“There was a rock bottom when I had to tell my wife that I was looking at pornography all these years when she thought I was a saint,” he said.

Mary Ives, who has been married to Mark for 36 years, said realizing this was brought into her marriage was a painful reality.

“Even today I have hurt feelings from it because I was 100 percent in. I loved him; you get through it, but it’s painful,” she said.

What helped save their marriage is Ives’ commitment to confession.

“I was constantly going to the confessional. That sanctifying grace is real … it gives your soul what you need to reject it. You may fall again, but the victory is in the striving,” he said.

Despite the strides, Ives is aware if he ever looked at porn again, “I would be right back where I was. It’s something you have to live with.”

And part of that recovery and healing has been distributing materials to parishes, Charismatic events, Arkansas Catholic Men’s conferences, diocesan youth events, campus ministries and marriage preparation with the diocesan Family Life Office. They also participate in the national White Ribbon Against Pornography Week, which sheds a light on the addiction.

“The bottom line here is over 56 percent of divorced marriages, one of the spouses was looking at pornography,” he said.

According to the Barna study, teens and young adults ranked the immorality of 11 behaviors, with viewing pornographic images, reading erotic or pornographic content and watching sexually explicit movie or TV scenes as 9, 10 and 11. Pornography was rated less immoral than concepts including not recycling, overeating and stealing. 

Mary Ives said once at a college campus, a couple told her, “‘We love porn that’s how we have sex.’ I was very straight forward with him, ‘You’re not having sex together; you’re having sex with everyone you’re watching.’”

The Ives have visited more than 80 churches in the Diocese of Little Rock, giving out about 1,000 of the “Bought with a Price” booklets annually, by Bishop Emeritus Paul S. Loverde. The past two years, he was given a grant through Catholic Arkansas Sharing Appeal (CASA). He has also recommended and sometimes given out the children’s books “Good Pictures Bad Pictures” (6 to 12 years old) and the junior edition (3 to 5), through or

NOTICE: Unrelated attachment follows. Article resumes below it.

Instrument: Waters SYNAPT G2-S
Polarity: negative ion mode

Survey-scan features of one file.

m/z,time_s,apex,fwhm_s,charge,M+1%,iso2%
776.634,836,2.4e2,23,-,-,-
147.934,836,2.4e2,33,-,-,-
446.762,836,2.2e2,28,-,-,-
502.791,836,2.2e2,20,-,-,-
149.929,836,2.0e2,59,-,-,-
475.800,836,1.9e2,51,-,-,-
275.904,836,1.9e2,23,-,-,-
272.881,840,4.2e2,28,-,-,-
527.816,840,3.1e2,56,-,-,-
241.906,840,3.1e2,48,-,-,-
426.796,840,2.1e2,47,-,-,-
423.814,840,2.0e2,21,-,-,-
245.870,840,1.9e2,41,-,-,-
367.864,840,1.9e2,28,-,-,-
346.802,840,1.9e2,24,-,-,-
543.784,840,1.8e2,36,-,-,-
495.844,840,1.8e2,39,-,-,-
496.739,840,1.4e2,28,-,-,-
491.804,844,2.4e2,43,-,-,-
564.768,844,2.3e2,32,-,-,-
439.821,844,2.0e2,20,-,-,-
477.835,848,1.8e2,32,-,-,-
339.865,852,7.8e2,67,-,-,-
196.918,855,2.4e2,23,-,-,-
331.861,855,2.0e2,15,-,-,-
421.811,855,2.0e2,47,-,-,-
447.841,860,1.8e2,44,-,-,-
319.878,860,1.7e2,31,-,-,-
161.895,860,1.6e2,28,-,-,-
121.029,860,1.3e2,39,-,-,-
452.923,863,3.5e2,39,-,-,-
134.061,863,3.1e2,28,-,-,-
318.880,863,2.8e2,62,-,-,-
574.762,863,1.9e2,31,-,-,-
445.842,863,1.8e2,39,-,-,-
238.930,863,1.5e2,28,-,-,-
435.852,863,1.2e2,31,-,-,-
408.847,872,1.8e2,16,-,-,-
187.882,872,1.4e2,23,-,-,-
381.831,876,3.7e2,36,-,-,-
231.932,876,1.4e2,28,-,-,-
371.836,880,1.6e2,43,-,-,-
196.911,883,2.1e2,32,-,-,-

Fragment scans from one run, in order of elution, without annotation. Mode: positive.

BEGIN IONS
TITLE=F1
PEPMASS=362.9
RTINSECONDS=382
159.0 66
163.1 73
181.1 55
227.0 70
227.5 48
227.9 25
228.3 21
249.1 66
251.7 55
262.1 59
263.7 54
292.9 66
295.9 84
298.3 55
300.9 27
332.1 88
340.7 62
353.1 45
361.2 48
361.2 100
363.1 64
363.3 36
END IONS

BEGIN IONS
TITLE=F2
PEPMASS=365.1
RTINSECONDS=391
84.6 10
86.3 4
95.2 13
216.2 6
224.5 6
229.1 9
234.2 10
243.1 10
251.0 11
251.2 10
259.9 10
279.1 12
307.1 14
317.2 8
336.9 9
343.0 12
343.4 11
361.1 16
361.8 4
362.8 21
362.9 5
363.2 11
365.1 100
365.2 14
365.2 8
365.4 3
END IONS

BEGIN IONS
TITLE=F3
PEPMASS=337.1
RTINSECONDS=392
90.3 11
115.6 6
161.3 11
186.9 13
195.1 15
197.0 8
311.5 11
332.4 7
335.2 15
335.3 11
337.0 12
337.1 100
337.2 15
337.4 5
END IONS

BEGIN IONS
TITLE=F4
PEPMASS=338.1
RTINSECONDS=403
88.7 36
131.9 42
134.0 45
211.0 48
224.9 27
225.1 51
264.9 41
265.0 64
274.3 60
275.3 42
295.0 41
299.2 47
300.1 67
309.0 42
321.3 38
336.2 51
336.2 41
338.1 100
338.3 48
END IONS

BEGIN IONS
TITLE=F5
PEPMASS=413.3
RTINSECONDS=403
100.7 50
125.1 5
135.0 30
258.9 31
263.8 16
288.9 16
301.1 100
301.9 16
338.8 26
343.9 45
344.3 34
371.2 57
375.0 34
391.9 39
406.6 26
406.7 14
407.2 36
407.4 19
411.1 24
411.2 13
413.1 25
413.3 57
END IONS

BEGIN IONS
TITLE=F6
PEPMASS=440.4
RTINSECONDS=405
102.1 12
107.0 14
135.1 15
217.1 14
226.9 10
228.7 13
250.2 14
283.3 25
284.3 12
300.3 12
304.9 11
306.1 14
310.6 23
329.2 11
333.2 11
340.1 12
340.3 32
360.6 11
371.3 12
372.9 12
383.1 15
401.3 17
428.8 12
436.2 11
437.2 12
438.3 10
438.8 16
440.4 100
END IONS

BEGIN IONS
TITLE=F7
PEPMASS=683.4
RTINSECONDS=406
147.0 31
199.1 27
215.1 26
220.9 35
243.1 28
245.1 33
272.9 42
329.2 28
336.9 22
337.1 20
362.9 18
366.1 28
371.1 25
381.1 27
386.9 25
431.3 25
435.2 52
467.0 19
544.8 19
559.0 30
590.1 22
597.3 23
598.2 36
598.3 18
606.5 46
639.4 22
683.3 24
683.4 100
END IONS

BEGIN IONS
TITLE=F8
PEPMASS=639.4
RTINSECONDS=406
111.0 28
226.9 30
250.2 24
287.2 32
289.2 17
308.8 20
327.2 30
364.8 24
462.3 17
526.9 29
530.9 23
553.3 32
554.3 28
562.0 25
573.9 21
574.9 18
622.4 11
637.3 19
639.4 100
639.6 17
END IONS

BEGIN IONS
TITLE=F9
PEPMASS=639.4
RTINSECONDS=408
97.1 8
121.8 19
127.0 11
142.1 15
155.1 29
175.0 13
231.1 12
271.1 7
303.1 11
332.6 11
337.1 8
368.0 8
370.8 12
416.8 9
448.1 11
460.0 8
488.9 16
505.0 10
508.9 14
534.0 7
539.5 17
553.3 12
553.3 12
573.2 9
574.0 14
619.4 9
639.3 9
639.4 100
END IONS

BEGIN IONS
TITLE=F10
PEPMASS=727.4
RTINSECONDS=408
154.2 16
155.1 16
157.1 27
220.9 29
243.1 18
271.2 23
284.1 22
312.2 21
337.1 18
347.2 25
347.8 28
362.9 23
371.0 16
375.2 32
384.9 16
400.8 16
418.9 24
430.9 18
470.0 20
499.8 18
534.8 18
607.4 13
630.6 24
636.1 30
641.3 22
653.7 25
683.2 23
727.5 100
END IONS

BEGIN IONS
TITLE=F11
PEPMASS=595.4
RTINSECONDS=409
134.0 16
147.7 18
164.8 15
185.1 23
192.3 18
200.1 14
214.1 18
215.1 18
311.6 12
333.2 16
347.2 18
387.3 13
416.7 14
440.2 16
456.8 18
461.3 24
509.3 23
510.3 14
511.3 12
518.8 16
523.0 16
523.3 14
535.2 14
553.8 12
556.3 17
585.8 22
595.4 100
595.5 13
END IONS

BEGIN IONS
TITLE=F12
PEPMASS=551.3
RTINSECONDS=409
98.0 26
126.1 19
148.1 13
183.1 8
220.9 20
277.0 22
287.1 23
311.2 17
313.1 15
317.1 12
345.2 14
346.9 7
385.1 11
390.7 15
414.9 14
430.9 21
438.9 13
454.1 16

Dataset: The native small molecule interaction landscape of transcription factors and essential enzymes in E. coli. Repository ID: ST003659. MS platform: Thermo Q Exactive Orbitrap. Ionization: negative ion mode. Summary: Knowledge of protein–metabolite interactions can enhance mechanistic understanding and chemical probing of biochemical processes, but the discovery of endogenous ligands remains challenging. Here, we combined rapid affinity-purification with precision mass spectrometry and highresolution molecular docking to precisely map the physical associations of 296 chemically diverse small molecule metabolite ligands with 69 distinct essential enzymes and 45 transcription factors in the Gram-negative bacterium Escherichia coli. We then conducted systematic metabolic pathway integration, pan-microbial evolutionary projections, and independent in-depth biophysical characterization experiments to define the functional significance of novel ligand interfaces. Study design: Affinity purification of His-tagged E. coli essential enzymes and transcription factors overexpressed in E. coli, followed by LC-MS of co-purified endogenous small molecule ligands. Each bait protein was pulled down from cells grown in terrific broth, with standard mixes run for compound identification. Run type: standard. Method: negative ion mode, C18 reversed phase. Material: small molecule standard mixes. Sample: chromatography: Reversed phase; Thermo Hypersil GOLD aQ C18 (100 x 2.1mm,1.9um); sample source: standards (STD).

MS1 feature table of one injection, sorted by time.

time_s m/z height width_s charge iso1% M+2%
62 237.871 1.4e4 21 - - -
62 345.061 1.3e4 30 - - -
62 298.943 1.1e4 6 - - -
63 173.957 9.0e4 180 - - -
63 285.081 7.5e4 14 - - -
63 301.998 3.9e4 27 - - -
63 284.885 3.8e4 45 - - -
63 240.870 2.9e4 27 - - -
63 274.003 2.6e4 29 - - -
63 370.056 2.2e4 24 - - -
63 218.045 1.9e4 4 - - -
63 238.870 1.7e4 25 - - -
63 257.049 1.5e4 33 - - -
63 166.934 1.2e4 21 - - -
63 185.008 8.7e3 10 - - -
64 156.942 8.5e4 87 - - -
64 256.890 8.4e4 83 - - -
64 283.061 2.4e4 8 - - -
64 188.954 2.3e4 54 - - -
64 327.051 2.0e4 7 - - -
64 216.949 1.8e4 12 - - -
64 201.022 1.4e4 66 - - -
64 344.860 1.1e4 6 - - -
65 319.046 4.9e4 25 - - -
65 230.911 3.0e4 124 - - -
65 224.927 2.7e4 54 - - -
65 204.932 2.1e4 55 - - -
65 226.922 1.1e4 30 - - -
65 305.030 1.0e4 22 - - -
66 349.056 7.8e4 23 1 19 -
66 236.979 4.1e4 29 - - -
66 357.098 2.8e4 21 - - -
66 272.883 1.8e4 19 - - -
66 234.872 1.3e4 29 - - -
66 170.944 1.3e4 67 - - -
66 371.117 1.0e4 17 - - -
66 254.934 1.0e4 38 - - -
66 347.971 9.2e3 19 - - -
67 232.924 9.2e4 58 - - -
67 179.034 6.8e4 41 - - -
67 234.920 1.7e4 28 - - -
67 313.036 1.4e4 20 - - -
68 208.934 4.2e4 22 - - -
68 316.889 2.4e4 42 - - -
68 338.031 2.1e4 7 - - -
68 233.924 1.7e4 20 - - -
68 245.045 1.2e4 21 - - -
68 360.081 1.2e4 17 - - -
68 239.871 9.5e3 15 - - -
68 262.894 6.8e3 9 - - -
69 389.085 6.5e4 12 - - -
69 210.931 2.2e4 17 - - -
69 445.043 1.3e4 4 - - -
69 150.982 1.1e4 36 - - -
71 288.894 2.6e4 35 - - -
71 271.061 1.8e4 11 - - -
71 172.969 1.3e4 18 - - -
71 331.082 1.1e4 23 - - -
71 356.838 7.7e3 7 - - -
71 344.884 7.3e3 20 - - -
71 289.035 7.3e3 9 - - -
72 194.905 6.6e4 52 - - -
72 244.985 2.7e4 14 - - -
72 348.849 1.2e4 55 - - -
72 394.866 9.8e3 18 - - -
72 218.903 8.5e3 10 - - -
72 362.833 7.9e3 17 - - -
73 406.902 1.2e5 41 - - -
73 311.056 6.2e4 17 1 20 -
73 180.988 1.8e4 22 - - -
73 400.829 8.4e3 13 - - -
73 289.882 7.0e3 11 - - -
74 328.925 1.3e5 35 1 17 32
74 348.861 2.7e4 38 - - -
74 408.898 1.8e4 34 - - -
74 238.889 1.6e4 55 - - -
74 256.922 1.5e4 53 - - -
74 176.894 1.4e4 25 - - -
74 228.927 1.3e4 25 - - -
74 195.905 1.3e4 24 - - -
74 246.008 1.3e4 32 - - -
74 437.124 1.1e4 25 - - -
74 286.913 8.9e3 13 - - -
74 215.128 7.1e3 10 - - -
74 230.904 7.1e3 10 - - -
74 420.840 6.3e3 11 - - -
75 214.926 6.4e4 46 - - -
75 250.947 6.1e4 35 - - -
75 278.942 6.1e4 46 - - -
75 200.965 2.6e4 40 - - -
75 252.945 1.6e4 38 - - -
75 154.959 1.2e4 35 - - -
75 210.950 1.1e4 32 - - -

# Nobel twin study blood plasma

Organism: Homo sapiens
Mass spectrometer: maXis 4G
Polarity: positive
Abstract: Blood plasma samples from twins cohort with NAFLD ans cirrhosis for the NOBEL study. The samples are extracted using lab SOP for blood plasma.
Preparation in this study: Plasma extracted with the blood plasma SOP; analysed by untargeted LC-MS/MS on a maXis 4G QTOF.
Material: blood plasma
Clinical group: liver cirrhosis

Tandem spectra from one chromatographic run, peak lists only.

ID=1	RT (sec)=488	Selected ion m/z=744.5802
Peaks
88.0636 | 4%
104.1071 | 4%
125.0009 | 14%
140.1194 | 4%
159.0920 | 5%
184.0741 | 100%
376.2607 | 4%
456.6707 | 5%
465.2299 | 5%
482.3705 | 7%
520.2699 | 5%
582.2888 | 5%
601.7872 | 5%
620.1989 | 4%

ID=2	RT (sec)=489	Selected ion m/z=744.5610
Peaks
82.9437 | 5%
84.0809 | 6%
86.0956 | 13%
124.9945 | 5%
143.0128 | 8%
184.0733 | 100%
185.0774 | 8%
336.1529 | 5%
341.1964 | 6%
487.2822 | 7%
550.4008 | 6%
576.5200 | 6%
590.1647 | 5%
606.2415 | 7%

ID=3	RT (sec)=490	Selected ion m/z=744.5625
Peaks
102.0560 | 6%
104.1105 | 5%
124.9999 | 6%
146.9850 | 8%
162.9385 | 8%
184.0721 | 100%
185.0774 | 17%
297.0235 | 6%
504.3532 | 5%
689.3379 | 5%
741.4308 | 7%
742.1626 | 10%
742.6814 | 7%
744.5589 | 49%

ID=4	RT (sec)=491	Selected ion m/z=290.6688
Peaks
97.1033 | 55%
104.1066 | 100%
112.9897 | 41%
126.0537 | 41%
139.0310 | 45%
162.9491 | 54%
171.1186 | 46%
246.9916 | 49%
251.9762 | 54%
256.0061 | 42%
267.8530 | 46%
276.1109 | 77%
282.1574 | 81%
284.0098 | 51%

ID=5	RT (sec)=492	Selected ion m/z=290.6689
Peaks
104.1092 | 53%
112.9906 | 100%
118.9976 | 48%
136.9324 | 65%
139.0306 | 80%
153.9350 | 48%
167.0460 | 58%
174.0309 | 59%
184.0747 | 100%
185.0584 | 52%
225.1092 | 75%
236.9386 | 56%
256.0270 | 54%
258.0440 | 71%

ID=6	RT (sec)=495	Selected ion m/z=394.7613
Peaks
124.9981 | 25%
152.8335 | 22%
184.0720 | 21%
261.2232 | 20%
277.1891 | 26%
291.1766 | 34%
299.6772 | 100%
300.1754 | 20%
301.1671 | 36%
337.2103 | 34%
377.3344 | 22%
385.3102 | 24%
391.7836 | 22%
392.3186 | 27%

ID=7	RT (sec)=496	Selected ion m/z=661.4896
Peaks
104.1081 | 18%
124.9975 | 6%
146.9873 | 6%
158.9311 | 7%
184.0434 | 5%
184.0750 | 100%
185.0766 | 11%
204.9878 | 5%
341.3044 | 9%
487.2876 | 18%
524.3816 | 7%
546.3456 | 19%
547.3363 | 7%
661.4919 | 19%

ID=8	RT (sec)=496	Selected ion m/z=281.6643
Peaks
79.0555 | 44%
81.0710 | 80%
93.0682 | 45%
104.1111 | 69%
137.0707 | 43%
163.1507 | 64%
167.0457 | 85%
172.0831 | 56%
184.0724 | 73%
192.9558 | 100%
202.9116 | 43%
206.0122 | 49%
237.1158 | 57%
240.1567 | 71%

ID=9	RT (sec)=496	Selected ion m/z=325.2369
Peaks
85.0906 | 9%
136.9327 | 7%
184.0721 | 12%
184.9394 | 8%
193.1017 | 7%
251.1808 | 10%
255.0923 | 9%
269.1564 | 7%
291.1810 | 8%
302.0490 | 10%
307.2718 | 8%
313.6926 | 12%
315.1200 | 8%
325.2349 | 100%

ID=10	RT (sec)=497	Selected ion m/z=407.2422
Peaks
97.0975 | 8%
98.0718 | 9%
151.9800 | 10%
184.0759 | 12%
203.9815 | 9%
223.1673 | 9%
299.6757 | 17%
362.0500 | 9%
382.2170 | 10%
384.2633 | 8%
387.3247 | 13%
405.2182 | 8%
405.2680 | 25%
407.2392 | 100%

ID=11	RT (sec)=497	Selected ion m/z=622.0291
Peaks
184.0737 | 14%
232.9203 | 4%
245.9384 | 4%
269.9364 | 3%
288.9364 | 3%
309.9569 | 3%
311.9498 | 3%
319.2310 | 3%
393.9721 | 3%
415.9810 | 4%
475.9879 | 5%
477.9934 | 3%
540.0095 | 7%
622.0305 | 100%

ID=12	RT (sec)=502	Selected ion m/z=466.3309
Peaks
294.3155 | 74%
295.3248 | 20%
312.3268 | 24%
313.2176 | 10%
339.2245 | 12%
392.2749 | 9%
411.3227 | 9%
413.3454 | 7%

For the most part, the materials have been accepted by parishes, as he has Bishop Anthony B. Taylor’s blessing on this ministry. But some are hesitant to put the materials out, which he understands.

“As long as we’re silent about it, as long as we keep the shame in, we’re going to be in the same boat 10 years from now.”

Mark Ives said there is hope.

“You don’t want to go out there and advertise you’re a porn addict. You really need to find someone you can trust because you do need help. My help was my wife; first God, because we rely heavy on him for everything,” he said.



According to, 15 states since 2016 have declared pornography a public health crisis.

Dioceses throughout the country have implemented different programs to shed a light on pornography addiction. 

The Archdiocese of Kansas City, Kan., has housed the My House ministry since a task force began in 2004 under Archbishop Joseph F. Naumann, co-chair of the Religious Alliance Against Pornography. Today the ministry shares videos, print resources, internet presentations, provides 12-step support groups and training.

Father Tyler said it is something that should be discussed more in the Church, particularly because it is “so hard on families.”

“There was a time when alcoholism was seen as only a moral failing, and we didn’t understand the addiction science behind it … in some ways that might be where we are with pornography addiction, where we don’t understand completely yet the way in which it inhibits the person’s power to know what they’re doing,” he said.

He explained that no one should be embarrassed enough to avoid confession, “I’ve heard it all before,” and he typically recommends counseling coupled with the sacramental help of confession.

“Religious people in general can find themselves more ashamed by any addiction, but especially a porn addiction. I think maybe because they understand how dangerous it is or they’ve suddenly come to realize their weakness in a particular way,” Father Tyler said. “One of the things to understand though while some bad choices may have started them on this road, there’s nothing we can do that’s beyond God’s mercy.”